Overview of the Angry Kitten pod program (and why it’s not as cute as it sounds)
In the world of aerospace and particularly military programs, it’s always been de rigueur to name your aircraft or weapon systems scary names such as Reaper, Ghostrider, Goblin, Vampire, Phantom, Banshee, Demon, Voodoo, Gargoyle, and Hellfire, or perhaps fast, aggressive, and bitey animal names like Hornet, Tiger, Wasp, Raptor, Viper, and KingCobra, or at the very least, sharp and pointy-sounding combat-oriented names like Phalanx, Javelin, Spear, and Tomahawk.
We can’t imagine a group of Skunk Works designers sitting around in a secret room, slurping down their genetically engineered brain-enhancing coffee, going, “Let’s call it the Furiously Fluffy Feline! Or the Cuddly Chick. Ooooh! How about the Perilously Poofy Pink Bunny!”
The F-14 Tomcat is about as close as we’ve gotten to a cute, friendly feline name, until the recent development of the Angry Kitten. Yep, that’s its real name. Let’s go over what we know so far.
What is the Angry Kitten Electronic Warfare system?
The Angry Kitten is an Electronic Warfare (EW) countermeasure system, developed by Georgia Tech Research Institute, that can be housed in removable, adaptable pods under aircraft wings or fuselages.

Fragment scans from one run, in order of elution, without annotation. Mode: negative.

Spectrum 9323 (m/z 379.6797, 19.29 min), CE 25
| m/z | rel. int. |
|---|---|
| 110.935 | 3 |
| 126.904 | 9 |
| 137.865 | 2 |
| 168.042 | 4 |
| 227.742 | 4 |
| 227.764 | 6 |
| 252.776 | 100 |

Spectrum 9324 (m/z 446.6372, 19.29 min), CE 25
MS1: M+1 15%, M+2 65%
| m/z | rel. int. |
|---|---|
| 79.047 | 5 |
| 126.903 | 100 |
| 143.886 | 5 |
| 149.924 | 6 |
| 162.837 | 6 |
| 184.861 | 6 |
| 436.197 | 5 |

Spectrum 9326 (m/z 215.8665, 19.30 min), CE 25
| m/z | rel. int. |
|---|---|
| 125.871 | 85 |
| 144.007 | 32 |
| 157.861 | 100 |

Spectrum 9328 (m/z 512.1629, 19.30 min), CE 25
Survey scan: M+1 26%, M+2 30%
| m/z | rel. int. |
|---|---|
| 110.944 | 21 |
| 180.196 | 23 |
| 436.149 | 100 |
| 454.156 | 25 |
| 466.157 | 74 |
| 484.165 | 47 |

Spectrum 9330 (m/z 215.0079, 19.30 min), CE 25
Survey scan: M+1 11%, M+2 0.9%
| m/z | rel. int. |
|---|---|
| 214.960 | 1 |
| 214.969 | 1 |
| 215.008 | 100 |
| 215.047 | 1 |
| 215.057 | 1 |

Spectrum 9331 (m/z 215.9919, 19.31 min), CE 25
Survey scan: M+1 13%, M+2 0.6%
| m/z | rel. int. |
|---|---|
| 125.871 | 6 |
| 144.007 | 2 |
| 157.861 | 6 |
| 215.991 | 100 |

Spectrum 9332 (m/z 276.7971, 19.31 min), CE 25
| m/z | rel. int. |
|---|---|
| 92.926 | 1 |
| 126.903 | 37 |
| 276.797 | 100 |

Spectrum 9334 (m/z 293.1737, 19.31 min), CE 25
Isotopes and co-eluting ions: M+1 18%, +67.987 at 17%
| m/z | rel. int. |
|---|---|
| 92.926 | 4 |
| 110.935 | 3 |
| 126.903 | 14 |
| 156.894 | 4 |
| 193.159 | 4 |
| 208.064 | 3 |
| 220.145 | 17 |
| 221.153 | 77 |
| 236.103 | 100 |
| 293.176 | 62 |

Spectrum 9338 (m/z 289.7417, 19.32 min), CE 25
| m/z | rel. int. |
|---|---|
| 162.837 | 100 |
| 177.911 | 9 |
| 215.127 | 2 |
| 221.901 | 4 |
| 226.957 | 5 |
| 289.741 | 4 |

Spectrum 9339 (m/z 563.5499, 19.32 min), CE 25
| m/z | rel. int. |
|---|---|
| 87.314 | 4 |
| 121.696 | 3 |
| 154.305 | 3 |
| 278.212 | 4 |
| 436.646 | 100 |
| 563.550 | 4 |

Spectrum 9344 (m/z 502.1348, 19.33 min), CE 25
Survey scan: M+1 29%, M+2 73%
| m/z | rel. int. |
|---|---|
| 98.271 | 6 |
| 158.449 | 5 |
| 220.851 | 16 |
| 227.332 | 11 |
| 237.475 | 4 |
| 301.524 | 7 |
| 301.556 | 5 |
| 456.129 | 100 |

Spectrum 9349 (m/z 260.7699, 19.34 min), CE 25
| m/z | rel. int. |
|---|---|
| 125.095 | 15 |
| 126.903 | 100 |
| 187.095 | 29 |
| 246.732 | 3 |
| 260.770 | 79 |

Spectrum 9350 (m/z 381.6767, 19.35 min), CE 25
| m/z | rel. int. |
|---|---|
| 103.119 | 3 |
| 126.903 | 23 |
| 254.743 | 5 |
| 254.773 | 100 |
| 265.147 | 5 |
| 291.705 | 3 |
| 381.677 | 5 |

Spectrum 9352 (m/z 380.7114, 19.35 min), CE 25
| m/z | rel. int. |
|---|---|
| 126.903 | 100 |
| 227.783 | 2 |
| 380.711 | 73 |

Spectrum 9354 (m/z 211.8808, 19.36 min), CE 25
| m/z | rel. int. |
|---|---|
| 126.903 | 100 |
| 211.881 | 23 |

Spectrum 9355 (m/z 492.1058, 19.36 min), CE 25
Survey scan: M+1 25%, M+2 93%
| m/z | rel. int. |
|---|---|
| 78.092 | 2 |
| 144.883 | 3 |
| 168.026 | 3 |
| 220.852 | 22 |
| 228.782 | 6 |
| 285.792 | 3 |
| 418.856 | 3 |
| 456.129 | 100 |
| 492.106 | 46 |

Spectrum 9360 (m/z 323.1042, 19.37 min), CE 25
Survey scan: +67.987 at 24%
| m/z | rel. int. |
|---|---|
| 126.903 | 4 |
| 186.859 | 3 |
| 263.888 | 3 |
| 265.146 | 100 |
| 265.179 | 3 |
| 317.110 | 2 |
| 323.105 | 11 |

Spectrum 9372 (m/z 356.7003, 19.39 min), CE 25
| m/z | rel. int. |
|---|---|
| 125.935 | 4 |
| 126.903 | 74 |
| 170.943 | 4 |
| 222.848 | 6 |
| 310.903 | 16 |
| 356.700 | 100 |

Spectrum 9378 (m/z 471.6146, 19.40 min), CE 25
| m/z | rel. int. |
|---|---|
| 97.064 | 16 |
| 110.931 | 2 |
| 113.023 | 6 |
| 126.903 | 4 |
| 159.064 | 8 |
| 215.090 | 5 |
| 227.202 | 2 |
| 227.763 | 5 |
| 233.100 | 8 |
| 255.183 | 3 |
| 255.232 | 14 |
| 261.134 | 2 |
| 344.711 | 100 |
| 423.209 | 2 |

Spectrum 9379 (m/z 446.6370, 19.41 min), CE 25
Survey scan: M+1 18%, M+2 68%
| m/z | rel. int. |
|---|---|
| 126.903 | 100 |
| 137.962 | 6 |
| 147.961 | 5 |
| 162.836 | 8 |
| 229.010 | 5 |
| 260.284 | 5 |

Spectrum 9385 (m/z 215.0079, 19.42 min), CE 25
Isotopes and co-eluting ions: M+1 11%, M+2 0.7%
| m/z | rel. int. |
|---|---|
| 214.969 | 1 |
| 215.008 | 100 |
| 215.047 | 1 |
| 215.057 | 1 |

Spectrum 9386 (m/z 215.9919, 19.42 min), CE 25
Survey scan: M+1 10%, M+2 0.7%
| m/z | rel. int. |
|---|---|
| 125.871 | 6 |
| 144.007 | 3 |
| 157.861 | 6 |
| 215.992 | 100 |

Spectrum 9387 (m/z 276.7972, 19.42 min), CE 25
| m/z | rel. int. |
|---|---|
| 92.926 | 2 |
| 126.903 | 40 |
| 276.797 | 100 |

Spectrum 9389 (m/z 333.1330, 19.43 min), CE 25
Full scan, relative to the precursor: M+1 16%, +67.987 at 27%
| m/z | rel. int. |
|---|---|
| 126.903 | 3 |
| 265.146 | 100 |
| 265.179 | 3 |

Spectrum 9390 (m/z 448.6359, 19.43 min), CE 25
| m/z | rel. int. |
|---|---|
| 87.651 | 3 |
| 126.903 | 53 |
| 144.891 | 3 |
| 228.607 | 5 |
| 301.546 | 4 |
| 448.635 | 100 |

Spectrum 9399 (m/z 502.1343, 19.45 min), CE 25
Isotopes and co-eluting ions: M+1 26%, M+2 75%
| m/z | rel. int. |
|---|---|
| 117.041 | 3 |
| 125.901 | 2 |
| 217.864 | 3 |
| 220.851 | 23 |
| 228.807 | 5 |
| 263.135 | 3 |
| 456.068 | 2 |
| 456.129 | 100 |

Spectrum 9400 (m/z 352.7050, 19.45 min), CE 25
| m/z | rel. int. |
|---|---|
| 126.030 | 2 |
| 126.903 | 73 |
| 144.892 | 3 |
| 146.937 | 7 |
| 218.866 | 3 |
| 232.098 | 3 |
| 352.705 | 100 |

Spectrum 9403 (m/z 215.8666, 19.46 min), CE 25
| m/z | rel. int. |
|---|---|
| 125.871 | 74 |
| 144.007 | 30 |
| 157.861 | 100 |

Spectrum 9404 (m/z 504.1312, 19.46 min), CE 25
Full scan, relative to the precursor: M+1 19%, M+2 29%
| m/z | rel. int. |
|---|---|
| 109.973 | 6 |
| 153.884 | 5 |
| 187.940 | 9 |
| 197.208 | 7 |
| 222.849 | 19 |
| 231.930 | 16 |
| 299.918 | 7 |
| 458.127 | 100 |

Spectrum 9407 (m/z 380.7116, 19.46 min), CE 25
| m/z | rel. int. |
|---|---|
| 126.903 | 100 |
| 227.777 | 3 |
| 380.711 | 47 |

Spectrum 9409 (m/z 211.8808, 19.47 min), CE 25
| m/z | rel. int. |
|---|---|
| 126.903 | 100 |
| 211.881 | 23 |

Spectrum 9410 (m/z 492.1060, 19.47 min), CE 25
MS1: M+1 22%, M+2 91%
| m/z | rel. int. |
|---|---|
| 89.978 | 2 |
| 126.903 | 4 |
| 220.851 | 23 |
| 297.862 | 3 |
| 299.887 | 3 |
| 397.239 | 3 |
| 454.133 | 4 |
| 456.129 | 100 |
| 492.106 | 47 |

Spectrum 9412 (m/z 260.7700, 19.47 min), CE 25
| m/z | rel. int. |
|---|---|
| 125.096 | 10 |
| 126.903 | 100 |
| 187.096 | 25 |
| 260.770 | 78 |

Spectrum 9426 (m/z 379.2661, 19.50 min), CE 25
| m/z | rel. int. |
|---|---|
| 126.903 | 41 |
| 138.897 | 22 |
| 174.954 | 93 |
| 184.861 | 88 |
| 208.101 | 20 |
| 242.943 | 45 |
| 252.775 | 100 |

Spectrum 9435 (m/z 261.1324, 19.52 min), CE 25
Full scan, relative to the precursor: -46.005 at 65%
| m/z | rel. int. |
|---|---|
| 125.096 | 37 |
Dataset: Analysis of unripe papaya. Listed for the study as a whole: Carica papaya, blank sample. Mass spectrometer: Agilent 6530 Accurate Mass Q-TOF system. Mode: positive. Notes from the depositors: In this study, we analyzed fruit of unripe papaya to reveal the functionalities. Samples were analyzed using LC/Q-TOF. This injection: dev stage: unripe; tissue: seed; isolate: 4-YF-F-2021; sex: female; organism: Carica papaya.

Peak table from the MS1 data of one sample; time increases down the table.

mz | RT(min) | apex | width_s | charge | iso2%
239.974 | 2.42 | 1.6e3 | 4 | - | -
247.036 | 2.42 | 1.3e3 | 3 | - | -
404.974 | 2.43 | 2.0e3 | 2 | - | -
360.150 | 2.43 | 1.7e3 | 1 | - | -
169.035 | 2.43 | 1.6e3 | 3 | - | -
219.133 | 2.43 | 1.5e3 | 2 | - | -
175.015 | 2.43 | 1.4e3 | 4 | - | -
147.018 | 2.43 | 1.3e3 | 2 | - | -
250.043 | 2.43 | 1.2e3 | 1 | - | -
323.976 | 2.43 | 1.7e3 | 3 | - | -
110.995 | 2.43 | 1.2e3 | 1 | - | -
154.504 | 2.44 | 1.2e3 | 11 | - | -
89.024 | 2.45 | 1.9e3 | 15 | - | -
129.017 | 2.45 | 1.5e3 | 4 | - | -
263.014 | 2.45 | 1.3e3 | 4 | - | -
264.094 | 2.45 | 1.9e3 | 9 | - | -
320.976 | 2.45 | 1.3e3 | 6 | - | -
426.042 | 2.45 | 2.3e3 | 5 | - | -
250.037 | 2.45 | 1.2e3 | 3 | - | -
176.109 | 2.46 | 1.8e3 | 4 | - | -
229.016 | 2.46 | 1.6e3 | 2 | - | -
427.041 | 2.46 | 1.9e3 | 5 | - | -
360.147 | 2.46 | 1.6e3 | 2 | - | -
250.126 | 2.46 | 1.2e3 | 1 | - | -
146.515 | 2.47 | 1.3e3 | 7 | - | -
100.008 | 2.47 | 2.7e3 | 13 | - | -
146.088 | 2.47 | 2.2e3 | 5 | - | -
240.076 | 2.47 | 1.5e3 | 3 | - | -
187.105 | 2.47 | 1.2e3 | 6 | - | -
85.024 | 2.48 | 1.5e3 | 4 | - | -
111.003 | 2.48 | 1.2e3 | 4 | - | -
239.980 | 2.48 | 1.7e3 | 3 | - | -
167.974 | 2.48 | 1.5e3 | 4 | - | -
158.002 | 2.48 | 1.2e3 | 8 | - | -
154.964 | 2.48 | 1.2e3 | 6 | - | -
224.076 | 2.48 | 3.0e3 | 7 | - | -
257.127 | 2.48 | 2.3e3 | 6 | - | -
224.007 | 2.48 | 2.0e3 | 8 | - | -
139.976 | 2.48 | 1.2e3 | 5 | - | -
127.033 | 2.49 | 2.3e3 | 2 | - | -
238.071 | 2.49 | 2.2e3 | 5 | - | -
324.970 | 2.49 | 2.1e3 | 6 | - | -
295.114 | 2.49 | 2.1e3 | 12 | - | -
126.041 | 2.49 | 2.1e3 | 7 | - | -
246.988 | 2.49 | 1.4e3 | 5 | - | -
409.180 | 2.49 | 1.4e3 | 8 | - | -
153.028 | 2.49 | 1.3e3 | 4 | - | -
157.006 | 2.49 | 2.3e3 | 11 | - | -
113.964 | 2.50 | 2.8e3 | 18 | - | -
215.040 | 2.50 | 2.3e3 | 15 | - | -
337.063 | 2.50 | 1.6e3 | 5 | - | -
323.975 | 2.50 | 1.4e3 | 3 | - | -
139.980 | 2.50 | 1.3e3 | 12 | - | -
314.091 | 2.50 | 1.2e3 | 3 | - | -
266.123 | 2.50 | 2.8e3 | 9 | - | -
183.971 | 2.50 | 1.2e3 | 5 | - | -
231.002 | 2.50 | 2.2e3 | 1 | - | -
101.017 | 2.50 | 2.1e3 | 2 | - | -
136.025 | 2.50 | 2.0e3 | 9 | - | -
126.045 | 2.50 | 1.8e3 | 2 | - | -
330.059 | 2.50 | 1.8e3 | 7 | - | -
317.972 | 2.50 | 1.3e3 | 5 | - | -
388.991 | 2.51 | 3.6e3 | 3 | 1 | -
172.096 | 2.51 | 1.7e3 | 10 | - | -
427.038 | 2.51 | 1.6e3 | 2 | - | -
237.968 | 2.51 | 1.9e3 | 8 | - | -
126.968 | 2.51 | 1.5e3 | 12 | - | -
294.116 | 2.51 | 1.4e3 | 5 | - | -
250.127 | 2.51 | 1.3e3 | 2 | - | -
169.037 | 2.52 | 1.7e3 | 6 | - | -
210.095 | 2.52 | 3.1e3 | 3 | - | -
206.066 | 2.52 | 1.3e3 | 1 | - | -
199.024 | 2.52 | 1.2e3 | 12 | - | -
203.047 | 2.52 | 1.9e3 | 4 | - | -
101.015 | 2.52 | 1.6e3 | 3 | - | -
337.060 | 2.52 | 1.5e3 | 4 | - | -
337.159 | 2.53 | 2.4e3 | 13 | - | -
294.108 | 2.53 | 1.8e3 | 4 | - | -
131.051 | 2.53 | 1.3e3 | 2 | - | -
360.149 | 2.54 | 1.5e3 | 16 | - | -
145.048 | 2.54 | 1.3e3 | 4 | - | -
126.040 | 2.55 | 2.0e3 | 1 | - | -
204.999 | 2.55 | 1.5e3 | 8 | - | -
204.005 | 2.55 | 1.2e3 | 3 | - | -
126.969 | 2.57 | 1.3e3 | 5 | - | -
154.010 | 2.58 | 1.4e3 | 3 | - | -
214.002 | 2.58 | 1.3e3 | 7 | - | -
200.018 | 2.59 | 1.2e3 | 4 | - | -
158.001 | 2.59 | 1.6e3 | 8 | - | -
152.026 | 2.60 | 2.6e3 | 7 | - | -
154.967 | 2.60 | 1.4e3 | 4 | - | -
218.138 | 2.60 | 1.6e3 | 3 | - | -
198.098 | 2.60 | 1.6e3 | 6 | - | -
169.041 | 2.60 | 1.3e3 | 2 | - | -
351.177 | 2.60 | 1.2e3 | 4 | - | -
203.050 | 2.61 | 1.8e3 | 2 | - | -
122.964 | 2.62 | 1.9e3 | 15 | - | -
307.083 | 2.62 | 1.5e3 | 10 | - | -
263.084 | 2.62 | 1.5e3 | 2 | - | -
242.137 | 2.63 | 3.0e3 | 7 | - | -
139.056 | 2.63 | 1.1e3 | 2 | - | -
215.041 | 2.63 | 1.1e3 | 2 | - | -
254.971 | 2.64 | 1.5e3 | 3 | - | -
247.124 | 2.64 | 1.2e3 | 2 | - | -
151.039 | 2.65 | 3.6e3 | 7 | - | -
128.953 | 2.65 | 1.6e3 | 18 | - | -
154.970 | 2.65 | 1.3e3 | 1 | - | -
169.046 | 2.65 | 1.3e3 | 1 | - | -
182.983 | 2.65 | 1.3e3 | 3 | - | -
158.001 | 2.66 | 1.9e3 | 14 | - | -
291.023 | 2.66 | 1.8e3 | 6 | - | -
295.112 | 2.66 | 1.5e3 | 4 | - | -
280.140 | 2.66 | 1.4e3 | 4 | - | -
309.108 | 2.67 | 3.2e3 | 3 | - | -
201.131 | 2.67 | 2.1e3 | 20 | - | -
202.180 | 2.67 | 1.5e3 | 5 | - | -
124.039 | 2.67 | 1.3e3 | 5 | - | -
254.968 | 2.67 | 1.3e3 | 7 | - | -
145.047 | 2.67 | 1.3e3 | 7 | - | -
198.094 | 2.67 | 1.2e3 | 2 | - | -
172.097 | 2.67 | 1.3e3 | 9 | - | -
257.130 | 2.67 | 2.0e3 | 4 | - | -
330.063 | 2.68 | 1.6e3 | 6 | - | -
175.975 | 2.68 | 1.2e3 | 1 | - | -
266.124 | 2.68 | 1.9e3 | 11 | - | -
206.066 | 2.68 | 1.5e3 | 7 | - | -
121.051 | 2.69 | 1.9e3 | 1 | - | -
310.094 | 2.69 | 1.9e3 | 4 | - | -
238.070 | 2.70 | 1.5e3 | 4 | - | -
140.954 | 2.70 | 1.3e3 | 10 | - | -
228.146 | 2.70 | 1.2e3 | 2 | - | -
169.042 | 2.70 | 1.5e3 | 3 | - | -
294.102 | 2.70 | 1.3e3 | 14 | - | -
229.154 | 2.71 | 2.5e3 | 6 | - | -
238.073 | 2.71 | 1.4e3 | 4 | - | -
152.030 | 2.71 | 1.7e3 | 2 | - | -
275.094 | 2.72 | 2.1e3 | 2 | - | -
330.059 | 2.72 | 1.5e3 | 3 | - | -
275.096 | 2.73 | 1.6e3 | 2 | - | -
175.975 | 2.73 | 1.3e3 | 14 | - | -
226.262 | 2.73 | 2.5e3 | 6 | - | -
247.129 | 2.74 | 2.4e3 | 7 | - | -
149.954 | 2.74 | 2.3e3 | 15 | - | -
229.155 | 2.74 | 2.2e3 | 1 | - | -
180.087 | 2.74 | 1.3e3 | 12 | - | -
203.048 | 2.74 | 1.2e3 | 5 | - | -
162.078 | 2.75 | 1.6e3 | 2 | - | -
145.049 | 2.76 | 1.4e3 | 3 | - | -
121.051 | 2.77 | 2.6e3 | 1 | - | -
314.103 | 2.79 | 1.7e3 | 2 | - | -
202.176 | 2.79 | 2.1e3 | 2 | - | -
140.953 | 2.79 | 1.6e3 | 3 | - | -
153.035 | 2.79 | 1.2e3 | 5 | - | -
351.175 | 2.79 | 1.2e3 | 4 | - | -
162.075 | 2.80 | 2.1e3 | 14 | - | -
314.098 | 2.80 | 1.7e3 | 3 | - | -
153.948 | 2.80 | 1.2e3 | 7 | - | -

Electronic Warfare has become an integral factor on the modern battlefield. EW essentially refers to any tactical action involving the use of the electromagnetic spectrum and/or directed energy to control the spectrum, attack an enemy’s assets, or slow or prevent enemy attacks.
The effective tactical use of an EW system can significantly reduce or even eliminate an enemy’s ability to attack, or defend from an attack, theoretically without employing traditional “kinetic” weapons.
The Angry Kitten is intended, among other tasks, to jam and/or spoof enemy radar and other EW systems. In very simplified terms, jamming involves disrupting an adversary’s radar signal, while spoofing essentially hijacks a signal and beams back a false location to an emitter. This may cause an enemy to dedicate manpower or launch a counterattack in the wrong place, wasting resources and allowing the “real” assets to achieve their objectives.
But this particular precocious kitty is not just angry… it's also incredibly smart.
Dsiac.org reports Angry Kitten “is utilizing commercial electronics, custom hardware development, novel machine-learning software and a unique test bed to evaluate unprecedented levels of adaptability in EW technology.” Angry Kitten has been tasked to investigate advanced methods that can counter increasingly sophisticated EW threats.
“We’re developing fully adaptive and autonomous capabilities that aren’t currently available in jammers,” said research engineer Stan Sutphin to dsiac.org. “We believe a cognitive electronic warfare approach, based on machine-learning algorithms and sophisticated hardware, will result in threat-response systems that offer significantly higher levels of electronic attack and electronic protection capabilities and will provide enhanced security for US combat aircraft.”
Why does the US Air Force see the need for “machine-learning” or “cognitive” EW technology? Key.aero explains that air forces tend to program Electronic Warfare (EW) systems for known threats. “In essence, hardwiring the systems to interfere with (or mimic) the radars that planners anticipate will pose the biggest threats during a given operation.”